SLIGO NATURALIST • BY ALISON GILLESPIE
What an odd non-winter we had. I missed the snow, and the recharge it usually brings my spirit. My garden never got the re-charge either — although some plants died back completely in September, others just kept on going as if we were now gardening in California.
My rosemary, for example, has been blooming nonstop since October of last year even though most years the whole thing would have died with December’s first hard freeze. Although the little purple flowers are gloriously pretty I somehow feel as if I am cheating. It’s not a good feeling — it’s mixed a bit with climate change and worry — as if bragging about a fancy necklace at the bedside of a very sick friend.
Even if the cold never really came for us this year, the arrival of longer days always means the arrival of migratory animals and new arrivals and settlers. Migratory birds are the most fun to spot. Occasionally even our urban neighborhood is host to orioles and kingbirds, tiny warblers and birds of prey, as they all move through to their summer nesting grounds further south.
The new settlers are also exciting, although not always welcome. Take, for example, the beaver that decided to show up in the southern part of Sligo Creek early this year. By some accounts more than 30 trees were felled by this busy fellow, who seemed to think that the section of the creek near Park Valley Road would be an ideal location for a new dam. Apparently he missed the news that dams are no longer in fashion, even if their buttress’ are made of sticks. After the trees were downed the parks department was alerted to the situation so that a solution could found. (A photo journal and some eyewitness accounts were posted to the Friends of Sligo Creek website www.fosc.org/AL-BeaverDamageFeb2012.htm in late February.)
Farther up north, on the Northwest Branch, hikers were excited to see tracks that look like those of river otters. Although the otter itself has not yet been seen or photographed, a public query regarding the topic brought back a surprising reply; others had seen what looked to be tracks from mink in the same area, near Randolph Road. (My first reaction to this news was this: river otters and mink living here? Wow! Are you sure? Cool!)
Humans around here are doing almost as much building as the animals these days, which has a lot of stream advocates uneasy and worried. It is great to see the downcounty get some needed upgrades and improvements — keeping this area livable, walkable, safe, modern and aesthetically pleasant might help slow down sprawl in the outer suburbs and maybe help reduce traffic and other environmental problems. But the construction often has many impacts downstream, as debris, chemical pollution, and sediment is often washed off of the building sites and into streams where it can cause tremendous damage.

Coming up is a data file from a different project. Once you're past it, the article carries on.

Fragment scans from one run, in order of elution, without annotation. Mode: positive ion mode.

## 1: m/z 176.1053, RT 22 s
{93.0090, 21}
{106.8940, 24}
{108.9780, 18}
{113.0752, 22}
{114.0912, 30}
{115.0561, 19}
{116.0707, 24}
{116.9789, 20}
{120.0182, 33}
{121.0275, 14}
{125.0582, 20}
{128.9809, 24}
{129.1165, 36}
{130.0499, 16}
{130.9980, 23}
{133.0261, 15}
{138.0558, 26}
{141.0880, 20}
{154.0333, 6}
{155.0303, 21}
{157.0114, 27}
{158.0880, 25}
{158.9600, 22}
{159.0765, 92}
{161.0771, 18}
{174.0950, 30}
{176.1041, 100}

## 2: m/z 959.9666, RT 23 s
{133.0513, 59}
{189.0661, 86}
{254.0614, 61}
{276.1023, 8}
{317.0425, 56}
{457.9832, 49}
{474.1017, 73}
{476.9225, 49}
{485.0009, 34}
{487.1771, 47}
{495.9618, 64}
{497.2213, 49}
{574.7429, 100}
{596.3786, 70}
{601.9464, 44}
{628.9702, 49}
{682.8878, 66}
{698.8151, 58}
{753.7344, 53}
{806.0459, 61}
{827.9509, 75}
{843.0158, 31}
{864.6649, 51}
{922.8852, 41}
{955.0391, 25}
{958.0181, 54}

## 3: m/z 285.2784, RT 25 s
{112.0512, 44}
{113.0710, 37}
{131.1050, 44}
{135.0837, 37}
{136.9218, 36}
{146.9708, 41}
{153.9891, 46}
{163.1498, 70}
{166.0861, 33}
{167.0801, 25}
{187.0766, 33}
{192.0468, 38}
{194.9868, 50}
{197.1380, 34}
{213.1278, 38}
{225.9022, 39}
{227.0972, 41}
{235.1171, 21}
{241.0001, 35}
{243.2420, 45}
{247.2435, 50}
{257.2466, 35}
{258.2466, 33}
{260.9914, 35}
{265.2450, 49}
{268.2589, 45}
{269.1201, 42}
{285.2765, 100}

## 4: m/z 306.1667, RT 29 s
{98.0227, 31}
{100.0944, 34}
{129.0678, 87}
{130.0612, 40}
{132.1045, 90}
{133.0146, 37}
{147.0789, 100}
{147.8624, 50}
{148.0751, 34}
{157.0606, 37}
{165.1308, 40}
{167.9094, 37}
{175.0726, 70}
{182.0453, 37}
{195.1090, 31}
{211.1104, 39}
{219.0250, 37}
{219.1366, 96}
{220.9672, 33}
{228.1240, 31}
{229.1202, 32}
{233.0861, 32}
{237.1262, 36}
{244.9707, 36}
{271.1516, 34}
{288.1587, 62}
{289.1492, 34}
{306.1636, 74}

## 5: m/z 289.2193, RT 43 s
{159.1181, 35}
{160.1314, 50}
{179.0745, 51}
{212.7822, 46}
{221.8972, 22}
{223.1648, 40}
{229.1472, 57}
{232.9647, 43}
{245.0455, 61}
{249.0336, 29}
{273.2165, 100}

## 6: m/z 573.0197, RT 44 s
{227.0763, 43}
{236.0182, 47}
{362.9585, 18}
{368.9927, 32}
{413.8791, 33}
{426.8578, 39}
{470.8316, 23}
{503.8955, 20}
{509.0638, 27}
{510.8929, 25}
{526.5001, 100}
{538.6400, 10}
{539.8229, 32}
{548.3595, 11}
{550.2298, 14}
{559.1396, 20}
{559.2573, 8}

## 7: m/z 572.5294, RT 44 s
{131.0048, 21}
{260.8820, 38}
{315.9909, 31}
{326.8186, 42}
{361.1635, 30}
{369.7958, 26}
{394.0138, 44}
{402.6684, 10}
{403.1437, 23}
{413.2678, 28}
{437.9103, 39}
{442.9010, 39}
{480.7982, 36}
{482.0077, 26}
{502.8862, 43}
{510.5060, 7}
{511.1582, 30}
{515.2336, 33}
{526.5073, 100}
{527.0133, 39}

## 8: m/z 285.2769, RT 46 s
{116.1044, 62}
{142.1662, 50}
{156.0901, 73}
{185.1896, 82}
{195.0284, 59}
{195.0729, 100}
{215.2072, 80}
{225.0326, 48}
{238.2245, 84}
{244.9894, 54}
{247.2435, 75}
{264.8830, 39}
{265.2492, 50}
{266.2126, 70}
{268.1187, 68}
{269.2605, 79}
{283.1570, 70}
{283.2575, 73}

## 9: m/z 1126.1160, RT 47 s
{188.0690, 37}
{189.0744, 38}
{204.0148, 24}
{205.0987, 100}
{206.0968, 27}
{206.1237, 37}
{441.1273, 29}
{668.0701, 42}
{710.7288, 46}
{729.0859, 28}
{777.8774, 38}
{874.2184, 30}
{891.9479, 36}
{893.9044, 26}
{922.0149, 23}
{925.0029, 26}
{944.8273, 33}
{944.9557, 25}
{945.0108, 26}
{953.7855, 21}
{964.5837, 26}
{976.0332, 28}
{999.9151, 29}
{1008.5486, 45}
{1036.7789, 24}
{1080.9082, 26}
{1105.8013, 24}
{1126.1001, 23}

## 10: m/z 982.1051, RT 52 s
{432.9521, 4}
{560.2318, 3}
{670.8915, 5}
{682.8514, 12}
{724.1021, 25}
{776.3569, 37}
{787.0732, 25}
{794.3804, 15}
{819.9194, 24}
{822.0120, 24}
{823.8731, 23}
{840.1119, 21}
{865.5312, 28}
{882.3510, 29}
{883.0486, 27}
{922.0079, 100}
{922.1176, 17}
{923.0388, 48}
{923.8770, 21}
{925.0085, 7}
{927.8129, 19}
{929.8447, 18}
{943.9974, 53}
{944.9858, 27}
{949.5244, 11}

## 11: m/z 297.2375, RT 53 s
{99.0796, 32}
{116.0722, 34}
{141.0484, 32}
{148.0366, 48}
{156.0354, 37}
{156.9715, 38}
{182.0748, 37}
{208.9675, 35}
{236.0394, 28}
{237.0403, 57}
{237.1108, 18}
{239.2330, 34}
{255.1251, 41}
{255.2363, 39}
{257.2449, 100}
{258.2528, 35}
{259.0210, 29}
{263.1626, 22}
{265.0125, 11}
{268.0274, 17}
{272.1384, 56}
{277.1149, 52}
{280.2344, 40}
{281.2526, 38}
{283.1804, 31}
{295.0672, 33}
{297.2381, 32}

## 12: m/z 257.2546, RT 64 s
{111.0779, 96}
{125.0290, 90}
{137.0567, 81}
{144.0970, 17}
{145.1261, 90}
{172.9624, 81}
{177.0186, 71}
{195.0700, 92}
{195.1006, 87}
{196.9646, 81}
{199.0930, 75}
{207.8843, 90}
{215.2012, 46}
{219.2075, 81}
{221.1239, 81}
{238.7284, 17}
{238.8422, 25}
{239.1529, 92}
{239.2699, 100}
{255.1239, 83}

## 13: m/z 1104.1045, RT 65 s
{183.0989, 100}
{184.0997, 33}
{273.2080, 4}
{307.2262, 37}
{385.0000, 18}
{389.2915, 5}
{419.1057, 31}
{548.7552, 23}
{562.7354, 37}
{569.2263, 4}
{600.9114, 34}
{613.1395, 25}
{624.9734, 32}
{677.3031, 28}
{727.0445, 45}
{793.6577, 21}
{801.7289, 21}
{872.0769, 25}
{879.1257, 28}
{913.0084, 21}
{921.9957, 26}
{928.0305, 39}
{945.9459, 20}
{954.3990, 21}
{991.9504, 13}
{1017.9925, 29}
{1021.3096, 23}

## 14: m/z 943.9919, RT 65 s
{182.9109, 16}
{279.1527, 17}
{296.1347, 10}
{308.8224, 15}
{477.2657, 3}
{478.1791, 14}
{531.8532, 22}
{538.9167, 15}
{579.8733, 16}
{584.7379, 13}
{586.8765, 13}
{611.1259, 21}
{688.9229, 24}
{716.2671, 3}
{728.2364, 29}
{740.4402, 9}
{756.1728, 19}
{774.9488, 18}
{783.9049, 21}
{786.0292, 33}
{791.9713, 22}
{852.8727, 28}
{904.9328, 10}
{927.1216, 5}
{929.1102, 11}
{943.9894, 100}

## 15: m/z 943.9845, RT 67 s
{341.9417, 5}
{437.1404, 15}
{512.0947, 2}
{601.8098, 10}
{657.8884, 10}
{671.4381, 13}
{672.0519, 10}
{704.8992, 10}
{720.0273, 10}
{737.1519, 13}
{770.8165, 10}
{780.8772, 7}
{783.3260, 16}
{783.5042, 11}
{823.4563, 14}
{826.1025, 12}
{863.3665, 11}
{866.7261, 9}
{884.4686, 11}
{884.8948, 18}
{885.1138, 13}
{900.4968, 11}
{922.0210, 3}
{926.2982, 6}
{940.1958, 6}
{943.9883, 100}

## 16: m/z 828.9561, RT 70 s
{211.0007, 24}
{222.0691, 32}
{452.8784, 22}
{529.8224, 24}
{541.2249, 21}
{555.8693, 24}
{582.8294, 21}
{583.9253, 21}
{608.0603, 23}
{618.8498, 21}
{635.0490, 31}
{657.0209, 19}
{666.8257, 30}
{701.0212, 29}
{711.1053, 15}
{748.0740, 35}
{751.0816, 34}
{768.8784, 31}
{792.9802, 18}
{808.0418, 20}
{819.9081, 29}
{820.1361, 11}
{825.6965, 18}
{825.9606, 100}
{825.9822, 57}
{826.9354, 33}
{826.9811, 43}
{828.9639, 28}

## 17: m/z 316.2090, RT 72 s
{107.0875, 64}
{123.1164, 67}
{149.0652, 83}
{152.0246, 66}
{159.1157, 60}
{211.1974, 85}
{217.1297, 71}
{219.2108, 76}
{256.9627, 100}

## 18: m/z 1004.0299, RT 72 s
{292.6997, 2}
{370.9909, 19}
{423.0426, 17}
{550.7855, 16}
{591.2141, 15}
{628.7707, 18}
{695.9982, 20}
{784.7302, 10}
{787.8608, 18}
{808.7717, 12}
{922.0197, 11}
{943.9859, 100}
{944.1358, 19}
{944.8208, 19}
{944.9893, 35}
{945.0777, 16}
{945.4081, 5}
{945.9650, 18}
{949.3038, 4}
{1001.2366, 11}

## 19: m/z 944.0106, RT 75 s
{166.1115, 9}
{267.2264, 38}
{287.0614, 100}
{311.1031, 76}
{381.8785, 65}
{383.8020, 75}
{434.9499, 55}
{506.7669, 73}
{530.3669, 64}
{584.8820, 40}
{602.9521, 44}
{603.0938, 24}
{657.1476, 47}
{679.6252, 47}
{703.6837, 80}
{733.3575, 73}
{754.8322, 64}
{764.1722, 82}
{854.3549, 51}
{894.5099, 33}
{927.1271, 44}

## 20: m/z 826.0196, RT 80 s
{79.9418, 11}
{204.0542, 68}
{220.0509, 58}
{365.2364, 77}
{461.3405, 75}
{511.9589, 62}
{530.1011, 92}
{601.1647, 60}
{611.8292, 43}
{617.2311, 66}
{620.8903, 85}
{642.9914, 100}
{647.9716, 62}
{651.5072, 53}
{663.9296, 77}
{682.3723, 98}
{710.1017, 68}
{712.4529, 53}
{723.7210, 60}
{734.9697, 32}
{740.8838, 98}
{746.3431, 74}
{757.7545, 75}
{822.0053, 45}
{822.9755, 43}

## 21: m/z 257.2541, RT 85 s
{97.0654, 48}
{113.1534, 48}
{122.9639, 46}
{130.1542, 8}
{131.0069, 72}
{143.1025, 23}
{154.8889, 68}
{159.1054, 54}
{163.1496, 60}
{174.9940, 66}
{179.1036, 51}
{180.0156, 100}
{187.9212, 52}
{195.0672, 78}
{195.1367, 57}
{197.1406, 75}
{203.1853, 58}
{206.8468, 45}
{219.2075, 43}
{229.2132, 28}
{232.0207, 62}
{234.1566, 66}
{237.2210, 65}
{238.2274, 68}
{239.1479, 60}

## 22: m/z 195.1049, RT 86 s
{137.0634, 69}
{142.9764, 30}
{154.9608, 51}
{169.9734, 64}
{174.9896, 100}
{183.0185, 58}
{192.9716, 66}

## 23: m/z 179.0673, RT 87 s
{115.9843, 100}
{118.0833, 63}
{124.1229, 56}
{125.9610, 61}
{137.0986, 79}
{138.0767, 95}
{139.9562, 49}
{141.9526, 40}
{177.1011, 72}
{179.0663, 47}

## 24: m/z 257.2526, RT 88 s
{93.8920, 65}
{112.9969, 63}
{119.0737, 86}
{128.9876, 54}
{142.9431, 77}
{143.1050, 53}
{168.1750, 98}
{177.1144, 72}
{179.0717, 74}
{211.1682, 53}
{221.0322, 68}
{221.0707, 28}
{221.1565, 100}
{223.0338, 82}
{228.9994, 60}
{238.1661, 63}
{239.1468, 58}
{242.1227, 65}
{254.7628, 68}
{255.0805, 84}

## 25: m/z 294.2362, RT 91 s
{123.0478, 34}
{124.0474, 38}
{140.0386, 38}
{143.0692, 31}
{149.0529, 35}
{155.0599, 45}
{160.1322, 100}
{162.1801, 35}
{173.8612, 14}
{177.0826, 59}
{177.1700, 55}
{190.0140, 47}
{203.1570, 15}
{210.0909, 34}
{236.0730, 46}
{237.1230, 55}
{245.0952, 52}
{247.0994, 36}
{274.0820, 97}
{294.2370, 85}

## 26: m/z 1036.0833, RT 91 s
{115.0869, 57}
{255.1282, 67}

The only way to make sure the damage is minimized is to be vigilant. Even well-intentioned construction managers rarely leave their work sites and may not know the pollution is occurring. And, sadly, not all construction managers are environmentally attuned or attentive to the importance of run-off problems. So if you are out anywhere this spring enjoying a walk by a creek and you see anything that seems like dumping, run-off or pollution, report it immediately. (If it is possible and safe to do so, take a photo as well.)
If you walk along any local stream or in any local park in the area you should have two things pre-programmed into your phone. The first is the emergency number for park police: 301-949-3010. (Although a call to 911 can help in an emergency, the park police can often locate a caller more quickly when a street number is not available — they are more familiar with park locations and park names.)
The second number to pre-program is the one for reporting dumping or pollution emergencies anywhere in Maryland, which is the Maryland Department of the Environment at 1-866-633-4686. In some cases dumping or pollution may also warrant a call to park police at the above number, too.
If you see pollution you’ll also want to call the county at 311 so that the county officials can be alerted.
Depending on where you walk you might also find it helpful to contact the stream stewardship group for that location and get their help. A lot of helpful information can be found on the fantastic new “My Green Montgomery” website: montgomerycountymd.mygreenmontgomery.org. The site includes ways to volunteer in the area, including many litter clean-ups which are scheduled in the month of April.
Featured photo: A busy beaver felled over 30 trees in February. Photo by Julius Kassovic.